This is a video that I should have made a long time ago. I’m sure that whoever comes to Lebanon will hear all these sentences.
There are many different ways to say “Please“, “You’re welcome“, and “Thank you” in Lebanese.
sabaH el kheir!
A new video and my mom will be proud of this video because it’s all about formalities: How to say thank you in Lebanese in many ways, and how to say sorry in many ways which “tante” and “3ammo” (old people) will be happy to hear.
Please in Lebanese
Please (traditional way): 3mol ma3rouf (for a man), 3meleh ma3rouf (for a woman).
ma3rouf means a favor.
3mol means do.
so do a favor, like “please”.
The second one and it’s very used, especially for students that study Arabic abroad:
mn fadlak (for a man) or mn fadlik (for a woman).
Fadel means also kind of a favor.
So mn fadlak/mn fadlik: please.
A funny one: ma tosghar for a man, ma tosghareh for a woman.
And tosghar means getting smaller, so please also means ma tosghar.
Can you bring me a glass of water, please?
ma tosghareh can you bring me a glass of water? so it is not used for like serious situtations, it’s like families and neghbours and not a lot of young people, but I like ma tosghar, ma tosghareh. and another one, iza betrid, or iza betrideh. it means if you agree or if you want. iza betrid, iza betrideh.
Now excuse me:
Excuse me: 3afwan
Excuse me, miss I didn’t understand
3afwan, miss I didn’t understand
b3azbak or b3azbik
can I please ask you for this?
So b3azbak means in a way to torture you or ask you a favor. So b3azbak, I’m asking you a favor. and it is not excuse me, it’s please
so b3azbak and b3azbik it’s for please, not for excuse me
excuse me: law sama7et, law sama7teh. and sama7et means I permit
if you permit, can you get me this book?
law sama7et/law sama7teh, can you get me this book?
and now another one for excuse me. Now this is casual:
bi sharafak, bi sharafik.
sharaf means something like pride…
bi sharafak, bi sharafik
Is it ok?
is it ok to use the bathroom?
ma3leh iza beshrab may?
ma3leh iza bekoul?
is it ok if? : ma3leh iza?
Do you have a problem?
3endak meshkleh? or 3endik meshkleh?
3endalk meshkleh/3endik meshkleh if I go and swim?
mesh meshkleh or mesh mashkal
It doesn’t matter
ma bi 2assir
if you want to go today, ok, if you want to go tomorrow, ma bi assir
tekram 3aynak, tekram 3aynik
It means: yes, of course, you are welcome to use it.
And now another one, we can simply use tekram or tekrameh. but if you feel more generous, tekram 3aynak/3aynik/3aynkoun
Another one for welcome: ahla or ahla w sahla
Another one for welcome: ya 3ayb el shoum, which means, oh don’t say “thank you”.
You’re welcome: ya 3ayb el shoum
which could also mean: if someone makes something bad, especially kids “ya 3ayb el shoum“: it’s not appropriate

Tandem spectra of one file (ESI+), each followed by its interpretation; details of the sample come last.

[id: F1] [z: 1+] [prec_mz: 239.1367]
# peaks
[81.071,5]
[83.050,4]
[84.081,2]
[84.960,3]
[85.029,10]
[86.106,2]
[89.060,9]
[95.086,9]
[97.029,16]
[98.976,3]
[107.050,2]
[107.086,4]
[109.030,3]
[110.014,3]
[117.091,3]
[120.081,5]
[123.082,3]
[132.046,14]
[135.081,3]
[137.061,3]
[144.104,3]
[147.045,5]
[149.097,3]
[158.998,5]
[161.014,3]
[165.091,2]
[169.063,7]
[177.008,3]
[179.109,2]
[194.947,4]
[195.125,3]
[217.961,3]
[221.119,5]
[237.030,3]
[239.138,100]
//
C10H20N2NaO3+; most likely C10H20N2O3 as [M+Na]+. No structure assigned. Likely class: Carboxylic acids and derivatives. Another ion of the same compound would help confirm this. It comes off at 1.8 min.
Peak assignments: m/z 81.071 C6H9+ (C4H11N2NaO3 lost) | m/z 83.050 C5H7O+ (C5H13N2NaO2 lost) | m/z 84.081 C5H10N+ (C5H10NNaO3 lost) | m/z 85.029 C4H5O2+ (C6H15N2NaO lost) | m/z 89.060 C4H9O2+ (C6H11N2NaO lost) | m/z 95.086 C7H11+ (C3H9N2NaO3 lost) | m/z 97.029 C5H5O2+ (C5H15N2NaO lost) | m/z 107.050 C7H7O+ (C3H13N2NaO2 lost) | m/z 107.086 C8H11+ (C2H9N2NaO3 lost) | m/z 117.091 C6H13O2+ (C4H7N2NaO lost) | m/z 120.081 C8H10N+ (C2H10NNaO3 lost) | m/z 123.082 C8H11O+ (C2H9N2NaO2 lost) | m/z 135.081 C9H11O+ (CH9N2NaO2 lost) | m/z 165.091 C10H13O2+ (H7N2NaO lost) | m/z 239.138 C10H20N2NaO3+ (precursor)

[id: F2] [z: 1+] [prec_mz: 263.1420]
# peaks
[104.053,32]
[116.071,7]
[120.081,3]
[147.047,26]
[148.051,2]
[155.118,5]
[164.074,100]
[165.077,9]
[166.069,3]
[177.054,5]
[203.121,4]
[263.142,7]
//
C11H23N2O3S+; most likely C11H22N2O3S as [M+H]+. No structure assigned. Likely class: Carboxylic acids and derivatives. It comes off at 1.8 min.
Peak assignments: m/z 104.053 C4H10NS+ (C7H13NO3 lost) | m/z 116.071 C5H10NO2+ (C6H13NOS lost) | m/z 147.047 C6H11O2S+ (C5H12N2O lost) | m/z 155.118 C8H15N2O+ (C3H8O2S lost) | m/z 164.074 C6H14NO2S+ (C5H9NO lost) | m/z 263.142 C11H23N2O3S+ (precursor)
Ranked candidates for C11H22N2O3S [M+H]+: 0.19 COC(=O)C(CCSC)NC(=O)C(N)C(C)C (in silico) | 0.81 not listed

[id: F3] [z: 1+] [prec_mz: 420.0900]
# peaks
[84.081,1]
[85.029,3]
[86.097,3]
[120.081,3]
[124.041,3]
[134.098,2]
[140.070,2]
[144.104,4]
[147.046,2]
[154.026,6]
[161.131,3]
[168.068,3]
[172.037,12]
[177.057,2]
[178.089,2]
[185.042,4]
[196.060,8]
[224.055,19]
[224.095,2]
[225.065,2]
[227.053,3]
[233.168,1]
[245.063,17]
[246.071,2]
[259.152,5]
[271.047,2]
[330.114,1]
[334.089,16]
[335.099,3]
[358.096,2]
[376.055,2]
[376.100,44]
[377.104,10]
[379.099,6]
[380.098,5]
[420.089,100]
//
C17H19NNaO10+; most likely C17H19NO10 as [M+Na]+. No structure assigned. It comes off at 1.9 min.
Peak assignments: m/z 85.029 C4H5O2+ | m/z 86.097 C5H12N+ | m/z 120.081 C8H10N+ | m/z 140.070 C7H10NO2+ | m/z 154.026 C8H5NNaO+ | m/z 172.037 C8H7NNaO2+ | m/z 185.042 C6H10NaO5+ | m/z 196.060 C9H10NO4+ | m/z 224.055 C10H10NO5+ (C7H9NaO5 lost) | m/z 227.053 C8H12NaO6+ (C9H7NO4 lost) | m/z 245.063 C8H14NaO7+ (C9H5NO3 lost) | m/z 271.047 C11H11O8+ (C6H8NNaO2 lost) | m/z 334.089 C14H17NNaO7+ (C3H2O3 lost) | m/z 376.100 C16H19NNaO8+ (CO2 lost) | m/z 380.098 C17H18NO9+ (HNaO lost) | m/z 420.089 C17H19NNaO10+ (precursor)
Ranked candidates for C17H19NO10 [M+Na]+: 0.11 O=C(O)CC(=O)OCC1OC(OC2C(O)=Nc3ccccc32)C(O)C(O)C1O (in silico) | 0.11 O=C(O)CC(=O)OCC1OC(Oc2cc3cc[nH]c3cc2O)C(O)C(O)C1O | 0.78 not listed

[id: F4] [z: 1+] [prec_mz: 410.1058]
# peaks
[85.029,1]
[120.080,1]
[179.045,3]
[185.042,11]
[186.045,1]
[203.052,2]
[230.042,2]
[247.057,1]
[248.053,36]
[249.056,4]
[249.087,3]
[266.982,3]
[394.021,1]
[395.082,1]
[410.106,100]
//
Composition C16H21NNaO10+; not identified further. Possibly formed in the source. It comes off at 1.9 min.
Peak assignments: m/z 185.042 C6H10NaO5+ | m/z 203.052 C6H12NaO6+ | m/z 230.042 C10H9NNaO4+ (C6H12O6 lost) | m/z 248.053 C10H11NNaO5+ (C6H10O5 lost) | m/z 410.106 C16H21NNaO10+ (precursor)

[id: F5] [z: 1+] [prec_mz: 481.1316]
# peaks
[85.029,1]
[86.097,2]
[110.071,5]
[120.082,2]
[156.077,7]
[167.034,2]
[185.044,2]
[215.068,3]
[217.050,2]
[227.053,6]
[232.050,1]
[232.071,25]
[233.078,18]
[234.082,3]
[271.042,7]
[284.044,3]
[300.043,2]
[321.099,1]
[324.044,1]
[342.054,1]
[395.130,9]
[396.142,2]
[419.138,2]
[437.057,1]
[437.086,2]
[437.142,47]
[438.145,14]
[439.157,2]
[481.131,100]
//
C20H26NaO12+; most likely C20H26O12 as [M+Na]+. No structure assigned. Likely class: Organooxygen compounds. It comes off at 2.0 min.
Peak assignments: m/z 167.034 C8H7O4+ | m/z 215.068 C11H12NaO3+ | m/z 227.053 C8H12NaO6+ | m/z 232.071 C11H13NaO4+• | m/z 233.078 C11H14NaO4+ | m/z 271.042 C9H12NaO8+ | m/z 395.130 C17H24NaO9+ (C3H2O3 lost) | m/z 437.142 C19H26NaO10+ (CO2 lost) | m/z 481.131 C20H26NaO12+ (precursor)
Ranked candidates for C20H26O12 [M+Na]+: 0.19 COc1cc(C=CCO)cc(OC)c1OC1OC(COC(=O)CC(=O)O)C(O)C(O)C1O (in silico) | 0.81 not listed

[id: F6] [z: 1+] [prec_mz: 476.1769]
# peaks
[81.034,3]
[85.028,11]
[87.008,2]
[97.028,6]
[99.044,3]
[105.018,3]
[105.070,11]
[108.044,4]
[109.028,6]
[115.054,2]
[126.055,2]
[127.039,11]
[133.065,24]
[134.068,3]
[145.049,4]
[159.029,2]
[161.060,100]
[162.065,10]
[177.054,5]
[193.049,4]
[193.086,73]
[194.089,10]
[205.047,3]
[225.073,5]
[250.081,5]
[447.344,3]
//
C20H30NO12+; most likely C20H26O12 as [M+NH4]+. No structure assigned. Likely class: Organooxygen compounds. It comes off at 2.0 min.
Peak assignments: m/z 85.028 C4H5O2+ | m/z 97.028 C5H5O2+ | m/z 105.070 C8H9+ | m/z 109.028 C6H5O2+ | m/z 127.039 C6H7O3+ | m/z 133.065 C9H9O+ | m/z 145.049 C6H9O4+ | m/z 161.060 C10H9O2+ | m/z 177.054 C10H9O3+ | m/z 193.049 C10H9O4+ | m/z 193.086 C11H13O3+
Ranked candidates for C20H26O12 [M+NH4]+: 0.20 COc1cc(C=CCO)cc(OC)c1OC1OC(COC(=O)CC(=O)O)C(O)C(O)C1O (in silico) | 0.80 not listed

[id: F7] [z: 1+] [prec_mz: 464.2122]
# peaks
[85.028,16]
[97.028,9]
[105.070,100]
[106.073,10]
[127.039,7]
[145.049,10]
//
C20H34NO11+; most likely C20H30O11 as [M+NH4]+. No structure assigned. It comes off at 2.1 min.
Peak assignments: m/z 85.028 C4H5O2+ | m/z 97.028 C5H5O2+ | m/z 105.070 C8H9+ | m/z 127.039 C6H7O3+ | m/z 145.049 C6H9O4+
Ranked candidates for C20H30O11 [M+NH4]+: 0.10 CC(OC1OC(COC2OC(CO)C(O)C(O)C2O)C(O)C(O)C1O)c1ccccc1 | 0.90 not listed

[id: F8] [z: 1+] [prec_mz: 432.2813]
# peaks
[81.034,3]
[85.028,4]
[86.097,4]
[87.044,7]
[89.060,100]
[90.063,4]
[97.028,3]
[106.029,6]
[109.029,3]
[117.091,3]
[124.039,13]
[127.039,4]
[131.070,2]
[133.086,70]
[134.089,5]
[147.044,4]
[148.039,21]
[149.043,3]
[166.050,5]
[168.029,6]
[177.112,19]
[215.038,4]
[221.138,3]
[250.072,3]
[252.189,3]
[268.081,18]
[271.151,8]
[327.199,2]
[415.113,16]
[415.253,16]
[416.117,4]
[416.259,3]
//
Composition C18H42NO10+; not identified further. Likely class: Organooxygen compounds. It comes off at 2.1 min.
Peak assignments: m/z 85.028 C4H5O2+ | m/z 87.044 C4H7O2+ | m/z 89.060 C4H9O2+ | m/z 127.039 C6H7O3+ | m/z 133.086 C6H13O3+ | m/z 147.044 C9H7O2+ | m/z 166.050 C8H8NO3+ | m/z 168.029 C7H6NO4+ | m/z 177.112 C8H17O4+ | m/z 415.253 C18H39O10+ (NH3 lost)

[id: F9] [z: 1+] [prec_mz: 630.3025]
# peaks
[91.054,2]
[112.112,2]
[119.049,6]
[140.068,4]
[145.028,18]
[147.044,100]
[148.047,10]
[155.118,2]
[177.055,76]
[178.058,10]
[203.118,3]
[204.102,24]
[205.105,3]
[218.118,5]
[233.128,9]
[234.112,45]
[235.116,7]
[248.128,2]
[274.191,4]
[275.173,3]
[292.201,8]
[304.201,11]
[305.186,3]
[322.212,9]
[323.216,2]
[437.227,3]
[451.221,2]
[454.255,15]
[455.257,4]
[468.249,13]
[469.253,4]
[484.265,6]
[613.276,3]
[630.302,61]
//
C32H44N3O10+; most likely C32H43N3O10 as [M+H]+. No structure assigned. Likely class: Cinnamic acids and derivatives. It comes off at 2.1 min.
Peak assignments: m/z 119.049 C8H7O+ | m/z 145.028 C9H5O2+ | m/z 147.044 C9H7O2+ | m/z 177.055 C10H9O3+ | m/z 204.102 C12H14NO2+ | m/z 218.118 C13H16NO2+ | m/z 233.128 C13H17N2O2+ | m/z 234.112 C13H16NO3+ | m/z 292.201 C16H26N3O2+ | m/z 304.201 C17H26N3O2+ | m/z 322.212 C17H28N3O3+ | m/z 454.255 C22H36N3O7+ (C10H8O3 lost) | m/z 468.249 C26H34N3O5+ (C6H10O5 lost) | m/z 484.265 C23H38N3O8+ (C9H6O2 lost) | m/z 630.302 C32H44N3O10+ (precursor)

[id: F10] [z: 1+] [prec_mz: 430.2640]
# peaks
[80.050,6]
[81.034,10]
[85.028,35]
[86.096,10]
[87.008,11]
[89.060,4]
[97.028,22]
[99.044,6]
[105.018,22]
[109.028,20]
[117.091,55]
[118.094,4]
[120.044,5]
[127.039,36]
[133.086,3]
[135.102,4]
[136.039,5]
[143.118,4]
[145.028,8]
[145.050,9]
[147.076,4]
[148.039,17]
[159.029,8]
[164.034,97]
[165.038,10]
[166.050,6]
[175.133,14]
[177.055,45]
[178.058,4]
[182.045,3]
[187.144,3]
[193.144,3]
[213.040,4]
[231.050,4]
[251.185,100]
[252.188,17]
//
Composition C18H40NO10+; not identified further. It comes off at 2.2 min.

Another one for excuse me or sorry to bother is ma twekhezneh or ma twekhzineh, of course, you don’t need to know all these expressions. It’s just a cultural lesson and feel free to pick one or two
so excuse me or sorry to bother means ma twekhezneh or ma twekhzineh
another one is mn ba3ed eznak, mn ba3ed eznik which literally means after your permission
Don’t mention it
mesh baynetna which means it’s not between us
what! you’re saying “thank you” to me? You’re like my sister! mesh baynetna. mesh baynetna if you borrow my top.
Another one for don’t mention it: walaw! la 3younak/3younik
-Oh! did you get me this? thank you I love it!
Now if someone asks me something and I want to do it:
so for example:
“Can you go tomorrow to the supermarket?”
I could reply: bi amrak/amrik
amer means command or demand. A strict demand.
Thank you in Lebanese
we also say, like when someone prepares food for you and want to thank them and you feel very special, you say yeslamo hal ‘idein
so if my mother cooks something for me, or my I-don’t-know-who, and I like it:
yeslamo hal ‘idein shou taybeen!
yeslamo hal ‘idein how delicious they are
If someone recently gets a baby
you will say: ykhallilak/ykhallilik yeh if the child is a boy. If it’s a girl you will say ykhallilak/ykhallilik yeha
I think I will stop because I did a lot
there’s a lot lot more of those sentences in the Lebanese Arabic Phrasebook Vol. 2
and thank you, yeslamo, ykhallileh yekoun, betshakkarkoun, bi amerkoun! ok lots of expressions! see you!
List of Words From This Lesson
Here are all of the words and sentences taught in this lesson, as well as some essential words that I hadn’t mentioned in the video and which fit right into this topic
عمول/ عميلي معروف
|Please||bi sharafak/bi sharafik|
|Excuse me/Please||law sama7et/sama7teh|
|You’re welcome||tekram 3aynak/3aynik|
|You’re welcome||tekram/ tekrameh|
|You’re welcome||ahla w sahla|
|You’re welcome||ya 3eib el shoum|
يا عيب الشوم
|You’re welcome||la 3younak/ 3younik|
|Is it ok?||ma3leh?|
|Do you have a problem?||3endak meshkleh? or 3endik|
|No problem||mesh meshkleh / mesh mashkal|
|It doesn’t matter||ma bi 2assir|
ما بأسّر (بأثّر)
|Don’t mention it||mesh baynetna|
|Don’t mention it||walaw! la 3younak/3younik|
|Your wish is my command||bi amrak/amrik|